Additionally, if you keep the tank full, it will slow down the rust process.

Bonzai :)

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Thanks guys for the helpful info.

Once I put the new filter on, if I can push off on a big hill and get the bike started, do you think I can blow the old rust out of the carb or do you think I'll have to definately rebuild?

Mike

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Mike, Rebuilding a carb is not a hard process. Try it, and you'll see.

If you don't clean out the carb your probably going to lean out your bike, overheat it, and seize it.. that's my guess, because that rust will cause blockage of the fuel jets (pilot and/or main), thus leaning out the mixture.

Just spend the 20 minutes and clean the carb. (I'm talking the inside of the carb, not the outside).

Jon!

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I used the Kreem method on the gas tank of an '87 Ninja with excellent results. It comes with 3 solutions; cleaner, etcher and sealer. The rust did not return and I never had any additional problems with rust plugging the carburetor. Just follow the simple instructions EXACTLY and it should work well for you. Most dealerships carry Kreem and I believe that the price is about $30. It will take most of a weekend for drying time. Be careful, the fumes are very strong and some of the solutions will eat paint.

Before you do seal the tank, carefully inspect the tank for rust damage. Especially around the lower seams and petcock opening. If the metal seems weak, thin or is already leaking, don't even bother trying to fix it.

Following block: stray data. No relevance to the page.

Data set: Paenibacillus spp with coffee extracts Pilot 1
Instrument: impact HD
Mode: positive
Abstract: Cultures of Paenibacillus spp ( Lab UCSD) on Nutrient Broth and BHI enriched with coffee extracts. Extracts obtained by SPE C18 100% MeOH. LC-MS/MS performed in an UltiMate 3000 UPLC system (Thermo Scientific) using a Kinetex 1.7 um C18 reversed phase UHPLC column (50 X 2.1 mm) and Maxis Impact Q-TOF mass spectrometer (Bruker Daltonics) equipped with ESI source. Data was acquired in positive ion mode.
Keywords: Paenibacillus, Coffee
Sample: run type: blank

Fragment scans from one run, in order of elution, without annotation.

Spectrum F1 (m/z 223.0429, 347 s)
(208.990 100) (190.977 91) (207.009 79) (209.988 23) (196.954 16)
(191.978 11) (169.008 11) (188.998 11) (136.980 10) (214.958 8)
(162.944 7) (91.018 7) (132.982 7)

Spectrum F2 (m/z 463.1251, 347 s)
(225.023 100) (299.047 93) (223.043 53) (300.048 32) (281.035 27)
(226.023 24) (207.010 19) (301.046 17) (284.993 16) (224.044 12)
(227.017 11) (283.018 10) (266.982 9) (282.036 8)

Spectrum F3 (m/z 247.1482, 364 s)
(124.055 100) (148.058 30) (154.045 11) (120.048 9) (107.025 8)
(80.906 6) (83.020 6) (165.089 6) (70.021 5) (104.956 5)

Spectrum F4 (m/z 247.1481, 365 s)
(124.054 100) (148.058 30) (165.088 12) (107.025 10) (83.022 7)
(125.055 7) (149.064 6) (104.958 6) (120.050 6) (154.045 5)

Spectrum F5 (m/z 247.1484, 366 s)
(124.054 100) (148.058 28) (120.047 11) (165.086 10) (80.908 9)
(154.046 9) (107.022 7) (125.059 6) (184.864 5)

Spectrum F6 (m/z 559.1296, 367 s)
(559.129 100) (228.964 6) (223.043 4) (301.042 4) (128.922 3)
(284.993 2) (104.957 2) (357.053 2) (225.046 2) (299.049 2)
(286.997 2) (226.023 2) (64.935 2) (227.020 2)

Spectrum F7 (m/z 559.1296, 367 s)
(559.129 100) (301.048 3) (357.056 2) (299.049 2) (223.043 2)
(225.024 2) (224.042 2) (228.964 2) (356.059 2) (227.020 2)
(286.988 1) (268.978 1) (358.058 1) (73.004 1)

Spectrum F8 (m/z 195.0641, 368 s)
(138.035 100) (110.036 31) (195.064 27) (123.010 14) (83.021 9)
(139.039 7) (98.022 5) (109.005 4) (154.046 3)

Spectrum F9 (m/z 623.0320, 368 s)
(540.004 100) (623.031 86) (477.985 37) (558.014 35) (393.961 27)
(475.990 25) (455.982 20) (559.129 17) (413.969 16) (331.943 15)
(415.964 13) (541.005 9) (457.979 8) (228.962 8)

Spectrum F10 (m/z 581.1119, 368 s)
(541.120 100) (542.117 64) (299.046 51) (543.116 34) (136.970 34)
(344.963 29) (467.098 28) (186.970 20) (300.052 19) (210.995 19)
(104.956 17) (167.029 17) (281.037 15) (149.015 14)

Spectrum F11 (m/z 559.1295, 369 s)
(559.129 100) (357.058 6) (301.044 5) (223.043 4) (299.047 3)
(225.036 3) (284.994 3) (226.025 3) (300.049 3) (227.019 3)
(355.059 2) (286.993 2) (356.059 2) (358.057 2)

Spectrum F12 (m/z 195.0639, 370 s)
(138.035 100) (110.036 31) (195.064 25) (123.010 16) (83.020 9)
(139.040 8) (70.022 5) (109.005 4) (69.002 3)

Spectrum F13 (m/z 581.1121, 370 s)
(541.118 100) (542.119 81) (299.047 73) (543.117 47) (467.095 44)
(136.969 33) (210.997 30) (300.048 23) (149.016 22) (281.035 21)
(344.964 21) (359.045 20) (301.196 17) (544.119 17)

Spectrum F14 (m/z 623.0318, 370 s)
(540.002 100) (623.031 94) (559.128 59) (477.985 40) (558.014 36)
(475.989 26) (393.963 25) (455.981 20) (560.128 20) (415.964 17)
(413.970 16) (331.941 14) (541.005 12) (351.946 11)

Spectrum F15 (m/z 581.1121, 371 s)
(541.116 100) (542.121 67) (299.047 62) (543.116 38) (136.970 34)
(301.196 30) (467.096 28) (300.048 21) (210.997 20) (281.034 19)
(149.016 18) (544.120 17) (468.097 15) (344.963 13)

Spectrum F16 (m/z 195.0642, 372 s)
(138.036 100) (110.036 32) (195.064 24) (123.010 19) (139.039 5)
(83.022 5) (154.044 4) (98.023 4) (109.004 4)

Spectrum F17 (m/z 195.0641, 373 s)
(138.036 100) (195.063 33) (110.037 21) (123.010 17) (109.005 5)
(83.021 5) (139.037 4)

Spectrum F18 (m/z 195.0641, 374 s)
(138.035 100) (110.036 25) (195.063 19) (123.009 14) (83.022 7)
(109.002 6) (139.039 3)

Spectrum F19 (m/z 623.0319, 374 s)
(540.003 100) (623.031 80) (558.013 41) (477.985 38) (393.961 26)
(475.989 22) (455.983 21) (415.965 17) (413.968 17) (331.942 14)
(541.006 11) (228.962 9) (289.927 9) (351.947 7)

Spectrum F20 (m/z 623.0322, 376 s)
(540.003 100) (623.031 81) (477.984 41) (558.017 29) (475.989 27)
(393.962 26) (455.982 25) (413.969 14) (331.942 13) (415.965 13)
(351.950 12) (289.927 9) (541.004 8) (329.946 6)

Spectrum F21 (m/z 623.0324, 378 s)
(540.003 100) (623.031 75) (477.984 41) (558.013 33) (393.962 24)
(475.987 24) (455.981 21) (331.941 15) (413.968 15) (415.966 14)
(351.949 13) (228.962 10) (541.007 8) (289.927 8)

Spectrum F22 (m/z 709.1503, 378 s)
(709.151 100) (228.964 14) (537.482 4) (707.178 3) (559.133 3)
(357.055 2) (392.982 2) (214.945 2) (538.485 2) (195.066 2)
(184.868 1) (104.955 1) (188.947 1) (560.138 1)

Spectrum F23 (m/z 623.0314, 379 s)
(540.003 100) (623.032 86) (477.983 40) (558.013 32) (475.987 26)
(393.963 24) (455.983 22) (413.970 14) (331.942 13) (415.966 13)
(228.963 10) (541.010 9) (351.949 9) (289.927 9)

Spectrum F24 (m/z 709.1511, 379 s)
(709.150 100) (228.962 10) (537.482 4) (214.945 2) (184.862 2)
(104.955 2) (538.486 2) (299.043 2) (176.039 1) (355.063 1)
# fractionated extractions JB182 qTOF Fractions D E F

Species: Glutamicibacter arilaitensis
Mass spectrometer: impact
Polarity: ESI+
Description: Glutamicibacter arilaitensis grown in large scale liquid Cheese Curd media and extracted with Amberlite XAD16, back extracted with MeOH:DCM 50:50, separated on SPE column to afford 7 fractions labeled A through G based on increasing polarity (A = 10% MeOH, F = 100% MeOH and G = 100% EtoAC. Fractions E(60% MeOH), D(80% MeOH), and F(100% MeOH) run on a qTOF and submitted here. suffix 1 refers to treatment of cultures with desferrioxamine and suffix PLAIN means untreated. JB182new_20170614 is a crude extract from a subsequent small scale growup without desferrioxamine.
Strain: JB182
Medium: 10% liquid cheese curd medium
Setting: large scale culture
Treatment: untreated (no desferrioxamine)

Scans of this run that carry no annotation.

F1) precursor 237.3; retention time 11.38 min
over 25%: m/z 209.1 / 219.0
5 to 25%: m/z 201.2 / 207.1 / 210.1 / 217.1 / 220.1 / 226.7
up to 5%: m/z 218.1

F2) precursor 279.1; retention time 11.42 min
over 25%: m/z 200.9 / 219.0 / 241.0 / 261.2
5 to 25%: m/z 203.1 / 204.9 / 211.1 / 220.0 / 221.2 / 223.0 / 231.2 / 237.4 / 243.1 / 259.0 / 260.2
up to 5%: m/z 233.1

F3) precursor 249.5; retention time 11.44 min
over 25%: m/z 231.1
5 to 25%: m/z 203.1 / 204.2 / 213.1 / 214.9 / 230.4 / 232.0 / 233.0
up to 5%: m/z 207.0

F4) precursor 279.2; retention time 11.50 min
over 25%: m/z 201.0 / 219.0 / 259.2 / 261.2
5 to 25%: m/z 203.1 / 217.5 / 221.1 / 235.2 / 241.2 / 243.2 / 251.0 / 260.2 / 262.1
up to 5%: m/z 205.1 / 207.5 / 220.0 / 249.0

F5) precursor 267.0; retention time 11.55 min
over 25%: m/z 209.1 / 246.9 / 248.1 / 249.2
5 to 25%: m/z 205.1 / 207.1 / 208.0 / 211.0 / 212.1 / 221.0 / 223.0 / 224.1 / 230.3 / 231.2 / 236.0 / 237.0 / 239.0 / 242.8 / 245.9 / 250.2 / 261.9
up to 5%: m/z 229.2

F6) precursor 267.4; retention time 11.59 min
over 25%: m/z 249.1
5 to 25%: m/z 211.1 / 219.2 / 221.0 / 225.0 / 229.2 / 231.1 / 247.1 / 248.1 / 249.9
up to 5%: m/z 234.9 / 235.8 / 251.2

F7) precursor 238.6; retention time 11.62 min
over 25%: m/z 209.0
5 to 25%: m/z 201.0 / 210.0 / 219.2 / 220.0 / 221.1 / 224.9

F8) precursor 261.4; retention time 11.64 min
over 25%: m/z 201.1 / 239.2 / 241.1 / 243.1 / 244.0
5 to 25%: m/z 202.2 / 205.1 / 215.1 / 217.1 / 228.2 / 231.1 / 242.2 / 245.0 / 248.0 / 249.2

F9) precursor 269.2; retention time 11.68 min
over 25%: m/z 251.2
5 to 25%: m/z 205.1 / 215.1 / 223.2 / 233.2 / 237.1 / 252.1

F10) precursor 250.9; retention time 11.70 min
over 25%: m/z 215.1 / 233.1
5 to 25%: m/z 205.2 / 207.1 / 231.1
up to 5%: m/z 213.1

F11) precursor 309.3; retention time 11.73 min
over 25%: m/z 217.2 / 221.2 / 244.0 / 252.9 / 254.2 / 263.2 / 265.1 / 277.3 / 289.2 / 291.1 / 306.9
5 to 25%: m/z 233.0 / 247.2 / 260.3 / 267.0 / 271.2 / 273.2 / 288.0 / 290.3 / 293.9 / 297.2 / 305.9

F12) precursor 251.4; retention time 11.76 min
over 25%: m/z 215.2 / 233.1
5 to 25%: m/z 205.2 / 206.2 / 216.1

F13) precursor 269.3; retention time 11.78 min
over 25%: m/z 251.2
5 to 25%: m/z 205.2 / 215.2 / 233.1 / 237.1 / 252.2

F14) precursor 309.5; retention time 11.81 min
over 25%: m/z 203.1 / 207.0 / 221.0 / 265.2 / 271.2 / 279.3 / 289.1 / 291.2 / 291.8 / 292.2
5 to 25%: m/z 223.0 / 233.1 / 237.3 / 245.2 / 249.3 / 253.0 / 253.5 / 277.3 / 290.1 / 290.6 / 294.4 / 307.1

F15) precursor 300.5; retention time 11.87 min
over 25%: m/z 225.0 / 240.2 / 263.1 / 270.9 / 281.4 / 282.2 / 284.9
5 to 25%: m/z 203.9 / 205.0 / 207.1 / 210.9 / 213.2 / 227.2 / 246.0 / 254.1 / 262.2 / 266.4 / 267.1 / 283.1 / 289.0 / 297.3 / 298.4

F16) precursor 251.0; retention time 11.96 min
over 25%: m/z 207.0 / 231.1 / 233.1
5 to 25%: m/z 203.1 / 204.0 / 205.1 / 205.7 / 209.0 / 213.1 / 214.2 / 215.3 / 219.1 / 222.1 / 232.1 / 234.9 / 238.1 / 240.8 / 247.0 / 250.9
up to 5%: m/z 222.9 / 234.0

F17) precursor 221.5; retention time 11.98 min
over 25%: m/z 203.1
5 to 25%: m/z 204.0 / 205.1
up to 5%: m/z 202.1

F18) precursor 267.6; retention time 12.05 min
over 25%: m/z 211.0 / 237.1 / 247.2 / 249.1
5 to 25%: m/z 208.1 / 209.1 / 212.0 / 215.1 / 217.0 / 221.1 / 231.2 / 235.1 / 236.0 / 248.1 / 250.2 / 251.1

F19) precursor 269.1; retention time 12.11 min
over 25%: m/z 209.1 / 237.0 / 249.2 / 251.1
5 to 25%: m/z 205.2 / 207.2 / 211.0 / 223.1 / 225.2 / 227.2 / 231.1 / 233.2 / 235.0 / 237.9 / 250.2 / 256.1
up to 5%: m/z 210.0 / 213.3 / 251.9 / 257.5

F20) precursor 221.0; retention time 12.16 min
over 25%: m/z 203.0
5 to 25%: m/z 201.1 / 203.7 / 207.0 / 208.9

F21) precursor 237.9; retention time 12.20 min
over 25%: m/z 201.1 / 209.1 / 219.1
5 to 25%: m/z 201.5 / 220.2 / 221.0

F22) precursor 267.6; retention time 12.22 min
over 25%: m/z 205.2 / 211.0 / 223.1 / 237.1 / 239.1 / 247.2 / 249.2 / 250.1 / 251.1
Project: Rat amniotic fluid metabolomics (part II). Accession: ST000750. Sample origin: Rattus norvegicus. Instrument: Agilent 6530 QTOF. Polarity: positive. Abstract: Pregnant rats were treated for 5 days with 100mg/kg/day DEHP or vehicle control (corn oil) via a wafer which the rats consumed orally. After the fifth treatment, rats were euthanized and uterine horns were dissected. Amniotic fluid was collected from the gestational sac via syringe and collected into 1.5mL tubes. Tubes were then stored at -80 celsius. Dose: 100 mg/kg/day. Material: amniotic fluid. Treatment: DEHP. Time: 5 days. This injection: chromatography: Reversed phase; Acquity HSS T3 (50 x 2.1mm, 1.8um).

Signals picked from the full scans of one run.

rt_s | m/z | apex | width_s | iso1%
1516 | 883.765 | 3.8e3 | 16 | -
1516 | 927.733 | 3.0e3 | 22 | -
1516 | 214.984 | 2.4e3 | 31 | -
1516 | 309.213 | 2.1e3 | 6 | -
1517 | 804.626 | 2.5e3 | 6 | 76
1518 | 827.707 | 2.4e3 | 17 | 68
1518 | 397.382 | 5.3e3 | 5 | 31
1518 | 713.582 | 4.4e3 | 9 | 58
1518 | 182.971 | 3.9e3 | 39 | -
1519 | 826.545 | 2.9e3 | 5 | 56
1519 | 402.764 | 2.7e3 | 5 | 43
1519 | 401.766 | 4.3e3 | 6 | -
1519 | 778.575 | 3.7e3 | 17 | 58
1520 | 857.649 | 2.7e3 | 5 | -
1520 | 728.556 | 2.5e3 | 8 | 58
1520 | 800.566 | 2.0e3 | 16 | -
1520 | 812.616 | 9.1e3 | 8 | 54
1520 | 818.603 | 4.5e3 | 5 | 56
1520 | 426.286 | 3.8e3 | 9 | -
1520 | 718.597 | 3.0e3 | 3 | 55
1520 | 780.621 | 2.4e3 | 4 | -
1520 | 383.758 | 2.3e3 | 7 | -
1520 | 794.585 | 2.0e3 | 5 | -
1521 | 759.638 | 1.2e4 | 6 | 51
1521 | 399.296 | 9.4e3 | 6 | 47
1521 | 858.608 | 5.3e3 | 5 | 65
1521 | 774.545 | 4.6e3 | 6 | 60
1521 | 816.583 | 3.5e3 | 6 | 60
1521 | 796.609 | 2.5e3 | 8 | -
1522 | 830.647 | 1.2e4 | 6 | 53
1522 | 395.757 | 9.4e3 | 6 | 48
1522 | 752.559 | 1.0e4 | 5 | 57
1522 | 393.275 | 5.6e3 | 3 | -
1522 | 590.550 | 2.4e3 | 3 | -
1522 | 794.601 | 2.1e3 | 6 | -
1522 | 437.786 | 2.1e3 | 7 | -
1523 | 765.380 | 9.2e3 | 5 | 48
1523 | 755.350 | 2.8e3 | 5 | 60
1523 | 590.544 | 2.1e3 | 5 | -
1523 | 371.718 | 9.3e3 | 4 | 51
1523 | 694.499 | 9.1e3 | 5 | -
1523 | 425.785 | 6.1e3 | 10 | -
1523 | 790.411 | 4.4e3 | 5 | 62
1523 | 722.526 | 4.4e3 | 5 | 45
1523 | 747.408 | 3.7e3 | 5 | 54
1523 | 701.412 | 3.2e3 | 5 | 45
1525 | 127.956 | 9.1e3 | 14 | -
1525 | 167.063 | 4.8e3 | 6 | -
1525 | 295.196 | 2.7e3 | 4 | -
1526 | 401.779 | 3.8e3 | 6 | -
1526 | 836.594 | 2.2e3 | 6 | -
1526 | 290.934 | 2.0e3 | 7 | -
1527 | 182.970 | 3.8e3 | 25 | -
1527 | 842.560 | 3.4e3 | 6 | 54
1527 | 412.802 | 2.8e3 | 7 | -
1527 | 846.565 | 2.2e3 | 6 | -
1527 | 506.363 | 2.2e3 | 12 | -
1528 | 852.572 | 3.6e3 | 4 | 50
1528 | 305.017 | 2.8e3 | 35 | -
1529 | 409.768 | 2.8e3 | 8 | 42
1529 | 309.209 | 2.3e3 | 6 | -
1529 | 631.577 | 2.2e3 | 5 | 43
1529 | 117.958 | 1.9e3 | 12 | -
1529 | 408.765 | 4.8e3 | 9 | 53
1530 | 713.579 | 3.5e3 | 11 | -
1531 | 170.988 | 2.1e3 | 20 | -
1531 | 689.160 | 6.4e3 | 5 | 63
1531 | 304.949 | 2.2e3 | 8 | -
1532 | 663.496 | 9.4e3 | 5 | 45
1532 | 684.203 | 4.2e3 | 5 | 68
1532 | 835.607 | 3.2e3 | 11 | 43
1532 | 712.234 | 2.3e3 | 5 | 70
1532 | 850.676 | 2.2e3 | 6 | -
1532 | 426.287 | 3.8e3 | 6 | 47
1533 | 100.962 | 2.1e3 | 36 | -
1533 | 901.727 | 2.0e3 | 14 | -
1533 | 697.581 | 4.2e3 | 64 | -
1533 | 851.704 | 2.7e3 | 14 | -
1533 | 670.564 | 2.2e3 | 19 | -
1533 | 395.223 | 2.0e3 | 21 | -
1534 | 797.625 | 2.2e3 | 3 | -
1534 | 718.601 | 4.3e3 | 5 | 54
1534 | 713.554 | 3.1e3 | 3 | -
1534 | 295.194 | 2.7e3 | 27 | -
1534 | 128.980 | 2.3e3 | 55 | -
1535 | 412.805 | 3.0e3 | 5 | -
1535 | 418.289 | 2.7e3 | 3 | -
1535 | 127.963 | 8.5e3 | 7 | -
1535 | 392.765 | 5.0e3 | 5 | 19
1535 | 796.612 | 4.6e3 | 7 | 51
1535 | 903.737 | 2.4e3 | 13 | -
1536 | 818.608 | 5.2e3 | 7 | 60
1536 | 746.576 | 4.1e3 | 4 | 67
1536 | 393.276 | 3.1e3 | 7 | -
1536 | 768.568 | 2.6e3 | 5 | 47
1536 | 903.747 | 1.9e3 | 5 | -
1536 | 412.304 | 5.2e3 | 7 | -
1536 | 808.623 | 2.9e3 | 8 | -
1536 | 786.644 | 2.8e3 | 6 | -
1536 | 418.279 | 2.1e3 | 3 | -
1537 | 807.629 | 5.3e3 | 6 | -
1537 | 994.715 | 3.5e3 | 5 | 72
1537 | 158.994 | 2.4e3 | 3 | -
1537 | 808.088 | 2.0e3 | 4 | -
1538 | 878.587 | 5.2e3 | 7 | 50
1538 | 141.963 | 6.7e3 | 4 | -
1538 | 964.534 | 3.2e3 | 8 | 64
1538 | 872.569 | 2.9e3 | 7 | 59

Next, take the time to disassemble the carburetor and clean out the rust. This will ensure reliable operation and is an excellent and easy learning experience. A $15 Clymer repair manual purchased at your dealer is money well spent as opposed to winging it. Be sure to clean out the petcock and replace the fuel line as well. Finally, you should probably put an inexpensive inline filter on any motorized vehicle. It is cheap insurance to avoid future problems. If you decide not to disassemble the carburetor, at least remove the float bowl and clean the gunk from the bottom. I know that it sucks spending money on something like this, but the resale alone is well worth it. Besides, how much are your time and patience worth to keep redoing a job that you didn't do right the first time? Fix it once and forget it.

[ July 04, 2002: Message edited by: EricZ ]

[ July 04, 2002: Message edited by: EricZ ]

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Kreme all the way, unless as stated earlier: Leaks :) .

I purchased a used tank (sight unseen) for an 82 XT250 for $85.00. The side was slightly dented in. Even though a new OEM tank will cost big $$$, I thought $85.00 was TOO MUCH for the given condition!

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I had an ooooolllllddddd CT-1 with this problem. I agree with all said but consider emptying the wood/sheetmetal screw tray into the tank in lieu of the bb treatment. I had good results with the sharp edges scraping more gunk out than bb's when I shook the tar out of the tank. Either way it worked until the bike got totaled a couple years later. LOL Mark